The Green Bay Packers suffered several big injuries during their Thursday night preseason matchup with the Oakland Raiders, but none was bigger than wide receiver Equanimeous St. Brown. 

The second-year wideout caught a pass across the middle during the Packers’ two-minute drill before halftime, when he received a big hit to his head while his lower body was twisted around at an awkward angle. He was helped off of the field with the help of a trainer, and then was seen on crutches with a boot on his left leg, according to Lily Zhao. 

On Friday, Ian Rapoport reported that St. Brown suffered a high-ankle sprain, and could force him to miss four to six weeks. Adam Schefter then reported that this could be more of a five-week minimum injury, which would force him to miss three to four regular-season games. 

While the diagnosis of a high-ankle sprain is actually very good news considering how serious the injury looked, this may be a big deal when it comes to St. Brown’s role on the team.

St. Brown didn’t have the rookie year many were hoping he would after being selected by the Packers in the sixth round of the 2018 NFL Draft. He did record three catches for 89 yards in his first start in Week 5, but otherwise was not a big-impact player. He did end 2018 with a bang when he recorded five catches for 94 yards in Week 16, however, which led many to believe that 2019 could be the year he evolves into a sneaky offensive weapon. 

The problem is that he enters this season deep on the depth chart — listed behind Davante Adams, Marquez Valdes-Scantling, Geronimo Allison and Jake Kumerow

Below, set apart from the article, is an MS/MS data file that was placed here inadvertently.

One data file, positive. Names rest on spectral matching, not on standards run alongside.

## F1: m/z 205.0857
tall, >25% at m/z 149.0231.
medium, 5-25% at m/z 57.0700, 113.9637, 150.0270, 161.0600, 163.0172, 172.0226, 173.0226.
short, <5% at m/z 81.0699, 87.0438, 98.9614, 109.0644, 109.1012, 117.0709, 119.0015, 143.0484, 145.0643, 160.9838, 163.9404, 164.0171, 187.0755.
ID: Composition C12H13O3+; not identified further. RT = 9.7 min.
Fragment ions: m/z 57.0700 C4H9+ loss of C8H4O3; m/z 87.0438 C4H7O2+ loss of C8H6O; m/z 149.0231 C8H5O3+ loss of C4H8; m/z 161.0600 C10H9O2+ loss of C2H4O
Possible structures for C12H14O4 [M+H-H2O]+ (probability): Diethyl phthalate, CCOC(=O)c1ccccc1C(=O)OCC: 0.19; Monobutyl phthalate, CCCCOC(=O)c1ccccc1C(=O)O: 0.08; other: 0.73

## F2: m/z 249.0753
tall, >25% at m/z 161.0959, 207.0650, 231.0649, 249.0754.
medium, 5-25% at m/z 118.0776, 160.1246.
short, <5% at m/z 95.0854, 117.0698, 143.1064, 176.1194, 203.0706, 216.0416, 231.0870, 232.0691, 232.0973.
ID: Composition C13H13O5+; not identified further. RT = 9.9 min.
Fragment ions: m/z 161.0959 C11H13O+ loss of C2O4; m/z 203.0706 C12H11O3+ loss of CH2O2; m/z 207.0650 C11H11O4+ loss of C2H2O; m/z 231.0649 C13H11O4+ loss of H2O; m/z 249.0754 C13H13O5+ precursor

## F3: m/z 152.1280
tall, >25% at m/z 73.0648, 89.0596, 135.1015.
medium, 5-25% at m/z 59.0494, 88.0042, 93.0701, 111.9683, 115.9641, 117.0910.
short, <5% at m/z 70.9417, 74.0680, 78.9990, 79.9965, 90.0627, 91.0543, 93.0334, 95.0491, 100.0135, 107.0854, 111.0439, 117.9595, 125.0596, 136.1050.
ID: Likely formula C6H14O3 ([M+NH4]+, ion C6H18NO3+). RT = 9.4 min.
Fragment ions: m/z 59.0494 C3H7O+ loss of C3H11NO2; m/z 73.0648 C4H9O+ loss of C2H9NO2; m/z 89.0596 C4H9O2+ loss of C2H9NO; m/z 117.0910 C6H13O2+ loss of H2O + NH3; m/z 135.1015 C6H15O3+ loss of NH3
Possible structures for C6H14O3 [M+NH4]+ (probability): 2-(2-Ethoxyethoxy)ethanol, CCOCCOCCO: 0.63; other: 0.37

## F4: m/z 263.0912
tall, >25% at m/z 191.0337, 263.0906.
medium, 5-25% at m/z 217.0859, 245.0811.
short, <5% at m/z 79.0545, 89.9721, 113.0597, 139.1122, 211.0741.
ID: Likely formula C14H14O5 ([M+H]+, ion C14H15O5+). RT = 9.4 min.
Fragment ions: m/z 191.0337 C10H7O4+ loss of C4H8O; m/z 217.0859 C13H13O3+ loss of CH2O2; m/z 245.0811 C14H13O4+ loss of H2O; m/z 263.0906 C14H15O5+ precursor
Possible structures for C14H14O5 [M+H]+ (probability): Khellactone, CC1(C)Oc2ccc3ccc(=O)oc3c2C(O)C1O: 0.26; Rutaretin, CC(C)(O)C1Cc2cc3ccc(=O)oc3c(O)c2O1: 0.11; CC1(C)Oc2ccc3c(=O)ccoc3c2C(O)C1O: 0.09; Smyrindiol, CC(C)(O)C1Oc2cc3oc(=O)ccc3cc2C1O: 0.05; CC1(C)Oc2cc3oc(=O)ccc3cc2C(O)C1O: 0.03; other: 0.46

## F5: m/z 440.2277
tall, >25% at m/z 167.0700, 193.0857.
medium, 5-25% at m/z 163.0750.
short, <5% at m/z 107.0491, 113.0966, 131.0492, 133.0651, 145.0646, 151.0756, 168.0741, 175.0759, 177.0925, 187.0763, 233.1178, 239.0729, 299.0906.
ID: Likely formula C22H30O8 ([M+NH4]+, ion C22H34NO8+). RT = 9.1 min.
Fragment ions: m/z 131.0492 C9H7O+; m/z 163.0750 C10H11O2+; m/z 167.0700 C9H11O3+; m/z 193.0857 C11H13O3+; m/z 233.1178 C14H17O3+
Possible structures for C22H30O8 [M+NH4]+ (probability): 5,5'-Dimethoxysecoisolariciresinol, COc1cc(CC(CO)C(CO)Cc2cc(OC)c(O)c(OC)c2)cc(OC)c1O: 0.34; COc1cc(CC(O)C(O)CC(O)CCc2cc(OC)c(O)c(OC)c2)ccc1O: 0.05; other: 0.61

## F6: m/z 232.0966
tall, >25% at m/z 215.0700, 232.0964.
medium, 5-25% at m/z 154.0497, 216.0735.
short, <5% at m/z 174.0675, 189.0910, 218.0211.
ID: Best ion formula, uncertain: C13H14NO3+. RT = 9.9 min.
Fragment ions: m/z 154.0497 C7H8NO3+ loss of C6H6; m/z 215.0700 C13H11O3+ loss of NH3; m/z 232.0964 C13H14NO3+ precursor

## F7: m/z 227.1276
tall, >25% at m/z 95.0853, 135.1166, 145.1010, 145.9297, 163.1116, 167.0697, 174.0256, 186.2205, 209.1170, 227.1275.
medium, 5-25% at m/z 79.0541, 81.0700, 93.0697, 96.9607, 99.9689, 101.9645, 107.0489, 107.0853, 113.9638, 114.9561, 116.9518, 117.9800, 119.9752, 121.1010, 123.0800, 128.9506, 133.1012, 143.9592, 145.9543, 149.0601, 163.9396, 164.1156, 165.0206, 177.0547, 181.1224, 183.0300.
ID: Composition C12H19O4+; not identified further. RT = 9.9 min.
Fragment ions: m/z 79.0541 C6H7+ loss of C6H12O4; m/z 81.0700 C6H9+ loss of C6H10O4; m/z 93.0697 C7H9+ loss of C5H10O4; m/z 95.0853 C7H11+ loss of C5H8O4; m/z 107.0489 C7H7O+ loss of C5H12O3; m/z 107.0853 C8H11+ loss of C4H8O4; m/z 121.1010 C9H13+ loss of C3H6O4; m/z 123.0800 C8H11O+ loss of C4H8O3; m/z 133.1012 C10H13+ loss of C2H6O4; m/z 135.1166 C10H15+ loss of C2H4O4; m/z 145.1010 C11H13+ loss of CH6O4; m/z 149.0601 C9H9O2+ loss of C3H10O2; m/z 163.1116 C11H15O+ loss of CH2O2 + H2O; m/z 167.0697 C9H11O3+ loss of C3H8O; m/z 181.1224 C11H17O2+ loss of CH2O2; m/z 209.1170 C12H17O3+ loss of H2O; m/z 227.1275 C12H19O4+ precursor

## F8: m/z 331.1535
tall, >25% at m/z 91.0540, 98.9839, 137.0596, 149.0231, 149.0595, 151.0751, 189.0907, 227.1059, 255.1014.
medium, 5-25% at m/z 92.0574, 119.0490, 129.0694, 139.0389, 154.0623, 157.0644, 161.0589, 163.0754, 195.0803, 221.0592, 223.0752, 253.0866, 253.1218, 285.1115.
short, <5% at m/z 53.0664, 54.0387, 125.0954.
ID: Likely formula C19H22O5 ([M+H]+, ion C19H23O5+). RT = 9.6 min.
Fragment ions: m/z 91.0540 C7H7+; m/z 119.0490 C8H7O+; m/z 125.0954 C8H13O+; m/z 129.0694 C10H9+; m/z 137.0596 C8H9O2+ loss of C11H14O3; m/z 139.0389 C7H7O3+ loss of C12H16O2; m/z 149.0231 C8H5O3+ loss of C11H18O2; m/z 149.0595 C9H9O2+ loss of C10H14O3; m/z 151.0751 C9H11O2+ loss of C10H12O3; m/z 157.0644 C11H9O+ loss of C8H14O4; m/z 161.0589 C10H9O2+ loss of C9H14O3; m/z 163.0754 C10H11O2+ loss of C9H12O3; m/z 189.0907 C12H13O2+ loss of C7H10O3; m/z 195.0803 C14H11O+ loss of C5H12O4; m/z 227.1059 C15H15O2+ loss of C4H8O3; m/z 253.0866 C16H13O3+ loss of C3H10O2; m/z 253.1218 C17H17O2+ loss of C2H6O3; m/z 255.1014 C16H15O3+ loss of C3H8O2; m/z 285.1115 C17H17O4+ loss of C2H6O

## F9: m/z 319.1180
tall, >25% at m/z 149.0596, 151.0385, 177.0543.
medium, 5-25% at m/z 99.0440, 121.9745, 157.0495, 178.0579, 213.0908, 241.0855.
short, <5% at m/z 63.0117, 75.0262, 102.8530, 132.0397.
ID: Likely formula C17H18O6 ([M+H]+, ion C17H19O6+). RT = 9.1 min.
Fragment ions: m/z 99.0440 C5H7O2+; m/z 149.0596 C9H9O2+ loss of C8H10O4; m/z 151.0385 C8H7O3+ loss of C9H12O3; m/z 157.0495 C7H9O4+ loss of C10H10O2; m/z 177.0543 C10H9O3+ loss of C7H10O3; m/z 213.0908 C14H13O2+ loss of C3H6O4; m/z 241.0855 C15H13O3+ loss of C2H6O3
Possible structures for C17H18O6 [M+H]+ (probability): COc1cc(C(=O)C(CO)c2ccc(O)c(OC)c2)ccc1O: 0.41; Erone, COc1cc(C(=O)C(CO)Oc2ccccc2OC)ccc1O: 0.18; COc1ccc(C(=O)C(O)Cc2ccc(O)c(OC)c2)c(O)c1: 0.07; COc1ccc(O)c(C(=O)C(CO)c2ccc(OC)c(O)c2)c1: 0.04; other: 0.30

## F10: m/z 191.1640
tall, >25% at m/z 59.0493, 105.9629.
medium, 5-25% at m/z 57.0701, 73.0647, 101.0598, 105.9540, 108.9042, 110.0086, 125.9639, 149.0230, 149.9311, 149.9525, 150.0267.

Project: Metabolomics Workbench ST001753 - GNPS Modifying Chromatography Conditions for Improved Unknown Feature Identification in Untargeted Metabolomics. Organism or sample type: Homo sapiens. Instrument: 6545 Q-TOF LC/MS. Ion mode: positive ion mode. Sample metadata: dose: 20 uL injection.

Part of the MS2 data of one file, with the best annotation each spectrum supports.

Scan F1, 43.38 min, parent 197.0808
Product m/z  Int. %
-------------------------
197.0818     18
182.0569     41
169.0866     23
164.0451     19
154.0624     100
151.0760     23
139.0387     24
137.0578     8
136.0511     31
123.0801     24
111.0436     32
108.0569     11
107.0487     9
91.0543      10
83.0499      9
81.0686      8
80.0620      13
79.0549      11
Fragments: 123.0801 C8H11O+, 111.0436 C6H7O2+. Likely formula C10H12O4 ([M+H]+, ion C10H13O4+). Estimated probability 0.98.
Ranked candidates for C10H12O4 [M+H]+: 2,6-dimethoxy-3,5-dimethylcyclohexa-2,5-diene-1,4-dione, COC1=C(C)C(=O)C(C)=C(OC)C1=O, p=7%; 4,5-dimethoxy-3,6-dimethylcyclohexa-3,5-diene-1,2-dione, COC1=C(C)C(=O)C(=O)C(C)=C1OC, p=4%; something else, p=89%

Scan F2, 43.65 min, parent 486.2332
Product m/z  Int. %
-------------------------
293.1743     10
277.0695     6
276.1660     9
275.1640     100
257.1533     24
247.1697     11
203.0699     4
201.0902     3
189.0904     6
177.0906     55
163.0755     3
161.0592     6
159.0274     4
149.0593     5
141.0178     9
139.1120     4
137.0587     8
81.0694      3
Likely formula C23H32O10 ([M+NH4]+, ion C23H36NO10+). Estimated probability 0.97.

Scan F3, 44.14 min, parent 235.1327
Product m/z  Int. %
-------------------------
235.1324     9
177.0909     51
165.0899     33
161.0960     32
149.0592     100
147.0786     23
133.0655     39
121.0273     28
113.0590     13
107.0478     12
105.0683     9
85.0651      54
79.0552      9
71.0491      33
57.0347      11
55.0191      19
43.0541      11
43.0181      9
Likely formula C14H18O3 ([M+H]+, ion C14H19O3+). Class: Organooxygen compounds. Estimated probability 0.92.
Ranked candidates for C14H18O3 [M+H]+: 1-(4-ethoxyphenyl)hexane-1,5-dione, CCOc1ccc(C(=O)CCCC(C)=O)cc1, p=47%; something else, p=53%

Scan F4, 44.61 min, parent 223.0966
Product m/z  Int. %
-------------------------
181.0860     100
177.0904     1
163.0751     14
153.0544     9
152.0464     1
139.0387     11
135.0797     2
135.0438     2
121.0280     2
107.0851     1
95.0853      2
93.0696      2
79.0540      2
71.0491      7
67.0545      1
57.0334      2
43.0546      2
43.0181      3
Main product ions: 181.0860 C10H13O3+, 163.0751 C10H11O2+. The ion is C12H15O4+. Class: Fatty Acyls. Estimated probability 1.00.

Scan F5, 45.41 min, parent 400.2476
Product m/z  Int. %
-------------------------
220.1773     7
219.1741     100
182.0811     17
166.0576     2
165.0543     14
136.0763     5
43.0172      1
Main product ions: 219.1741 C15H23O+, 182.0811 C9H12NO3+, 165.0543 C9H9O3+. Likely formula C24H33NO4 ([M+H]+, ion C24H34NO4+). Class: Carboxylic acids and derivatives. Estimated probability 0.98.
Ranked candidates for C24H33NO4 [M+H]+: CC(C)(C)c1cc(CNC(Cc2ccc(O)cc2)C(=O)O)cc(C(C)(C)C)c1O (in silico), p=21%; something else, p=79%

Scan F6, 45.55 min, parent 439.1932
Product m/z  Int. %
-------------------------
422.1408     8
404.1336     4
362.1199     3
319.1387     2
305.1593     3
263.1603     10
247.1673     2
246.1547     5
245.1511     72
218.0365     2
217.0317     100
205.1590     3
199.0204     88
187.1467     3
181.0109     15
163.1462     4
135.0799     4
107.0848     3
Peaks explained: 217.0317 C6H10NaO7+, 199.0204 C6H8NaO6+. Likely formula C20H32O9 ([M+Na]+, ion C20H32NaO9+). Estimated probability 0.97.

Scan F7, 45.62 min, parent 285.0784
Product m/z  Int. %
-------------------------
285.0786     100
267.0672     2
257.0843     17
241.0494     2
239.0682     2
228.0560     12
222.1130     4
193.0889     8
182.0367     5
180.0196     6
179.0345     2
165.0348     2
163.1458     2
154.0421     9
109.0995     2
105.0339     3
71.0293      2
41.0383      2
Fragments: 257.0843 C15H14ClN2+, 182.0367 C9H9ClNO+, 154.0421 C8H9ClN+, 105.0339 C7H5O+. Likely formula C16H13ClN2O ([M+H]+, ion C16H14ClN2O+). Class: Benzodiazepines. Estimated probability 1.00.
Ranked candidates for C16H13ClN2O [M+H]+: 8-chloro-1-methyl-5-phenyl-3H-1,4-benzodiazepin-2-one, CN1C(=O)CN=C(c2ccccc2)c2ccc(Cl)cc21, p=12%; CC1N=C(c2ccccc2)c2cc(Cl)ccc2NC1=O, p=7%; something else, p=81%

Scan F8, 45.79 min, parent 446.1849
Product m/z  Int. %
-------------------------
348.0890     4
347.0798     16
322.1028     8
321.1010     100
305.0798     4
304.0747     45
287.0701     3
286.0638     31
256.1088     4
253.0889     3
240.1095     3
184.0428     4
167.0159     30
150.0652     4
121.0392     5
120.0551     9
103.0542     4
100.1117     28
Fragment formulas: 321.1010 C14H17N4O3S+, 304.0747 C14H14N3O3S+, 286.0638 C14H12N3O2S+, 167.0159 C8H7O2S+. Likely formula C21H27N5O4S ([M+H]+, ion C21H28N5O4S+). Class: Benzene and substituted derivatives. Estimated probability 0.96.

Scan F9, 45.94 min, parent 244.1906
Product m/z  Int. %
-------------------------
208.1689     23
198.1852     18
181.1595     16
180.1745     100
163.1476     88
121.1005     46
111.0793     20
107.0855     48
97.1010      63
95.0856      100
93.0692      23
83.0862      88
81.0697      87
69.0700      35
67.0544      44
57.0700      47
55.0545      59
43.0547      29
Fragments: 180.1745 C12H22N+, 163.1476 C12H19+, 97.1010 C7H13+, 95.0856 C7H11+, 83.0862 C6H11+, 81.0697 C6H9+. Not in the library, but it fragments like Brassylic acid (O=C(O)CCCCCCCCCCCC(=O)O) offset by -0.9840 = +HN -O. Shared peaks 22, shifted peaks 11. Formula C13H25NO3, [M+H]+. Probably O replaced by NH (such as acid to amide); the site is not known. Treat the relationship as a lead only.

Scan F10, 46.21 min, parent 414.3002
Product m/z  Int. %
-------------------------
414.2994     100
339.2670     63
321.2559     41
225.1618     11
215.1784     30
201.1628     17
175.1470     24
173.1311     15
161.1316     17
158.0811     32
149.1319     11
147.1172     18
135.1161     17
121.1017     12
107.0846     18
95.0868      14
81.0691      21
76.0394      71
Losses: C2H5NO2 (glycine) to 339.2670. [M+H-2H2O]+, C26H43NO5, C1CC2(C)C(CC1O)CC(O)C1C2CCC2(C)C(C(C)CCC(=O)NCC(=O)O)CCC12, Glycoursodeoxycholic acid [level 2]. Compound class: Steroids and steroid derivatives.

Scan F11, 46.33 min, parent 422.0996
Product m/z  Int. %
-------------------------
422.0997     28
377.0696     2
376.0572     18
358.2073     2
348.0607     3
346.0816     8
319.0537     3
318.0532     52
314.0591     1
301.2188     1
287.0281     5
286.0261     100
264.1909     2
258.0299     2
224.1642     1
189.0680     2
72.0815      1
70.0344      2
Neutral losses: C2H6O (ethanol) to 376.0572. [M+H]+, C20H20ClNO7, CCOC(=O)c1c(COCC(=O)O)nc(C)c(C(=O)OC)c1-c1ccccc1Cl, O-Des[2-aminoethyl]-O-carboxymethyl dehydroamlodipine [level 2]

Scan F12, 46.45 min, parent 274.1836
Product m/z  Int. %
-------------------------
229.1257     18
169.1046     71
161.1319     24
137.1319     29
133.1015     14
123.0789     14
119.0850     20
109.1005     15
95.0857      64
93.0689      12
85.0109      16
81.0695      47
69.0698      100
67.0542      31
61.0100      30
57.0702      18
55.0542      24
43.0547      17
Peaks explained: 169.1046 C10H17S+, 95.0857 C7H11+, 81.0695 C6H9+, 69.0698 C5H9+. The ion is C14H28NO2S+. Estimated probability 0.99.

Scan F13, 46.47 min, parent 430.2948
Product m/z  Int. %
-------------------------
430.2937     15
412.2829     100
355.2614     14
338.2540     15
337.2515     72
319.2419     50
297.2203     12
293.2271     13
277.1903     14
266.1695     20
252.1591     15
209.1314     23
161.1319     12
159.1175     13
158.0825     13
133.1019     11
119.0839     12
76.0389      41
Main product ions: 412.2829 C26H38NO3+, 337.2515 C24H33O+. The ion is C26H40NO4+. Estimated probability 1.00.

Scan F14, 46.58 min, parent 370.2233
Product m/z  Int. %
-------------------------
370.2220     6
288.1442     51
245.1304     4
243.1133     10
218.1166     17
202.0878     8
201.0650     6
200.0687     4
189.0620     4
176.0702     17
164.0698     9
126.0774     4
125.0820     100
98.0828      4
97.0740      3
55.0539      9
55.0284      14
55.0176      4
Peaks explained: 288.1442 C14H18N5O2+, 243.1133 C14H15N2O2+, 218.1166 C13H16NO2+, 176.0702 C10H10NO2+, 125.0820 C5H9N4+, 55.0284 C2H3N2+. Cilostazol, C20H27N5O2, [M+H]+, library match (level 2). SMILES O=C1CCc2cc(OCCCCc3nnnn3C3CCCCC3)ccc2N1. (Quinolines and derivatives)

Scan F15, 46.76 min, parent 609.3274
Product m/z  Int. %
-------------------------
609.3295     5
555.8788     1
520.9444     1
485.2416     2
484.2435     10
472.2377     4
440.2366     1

Everyone knows Adams, who has made two-straight Pro Bowls, but the other competition in front of St. Brown is questionable. 

Valdes-Scantling was drafted just one round ahead of St. Brown in 2018. He had over 200 more yards receiving than St. Brown, and also caught two touchdowns as opposed to St. Brown’s zero. He was targeted more and has made the best of his chances with quarterback Aaron Rodgers so far. 

Allison has been with the Packers for the last three seasons, but has never recorded over 303 receiving yards or two touchdowns in a given season. Still, he has experience with this team and is a little older than some of the younger wideouts. 

Kumerow has bounced around the NFL a bit and landed with the Packers’ practice squad in 2017. He was finally promoted to the active roster for the first time in Week 13 last year, and made eight catches for 103 yards and one touchdown in five games. 

As you can see, the competition ahead of St. Brown is either young or unproven — something that St. Brown is both of. The fact that he’s behind on the depth chart and will now have to miss time is not going to be beneficial to him. 

Missing a few games doesn’t present an insurmountable challenge that’s going to derail the entire track of St. Brown’s career, but he had a great chance this preseason to make a name for himself. Instead, he recorded just one catch this preseason, and it was the play that will cost him time at the beginning of the regular season.

There are going to be growing pains for everyone when a first-year head coach is challenged with implementing his offense — but being able to stand out in these early stages when everyone is learning is pivotal when it comes down to position battles. St. Brown now does not have a chance to do that.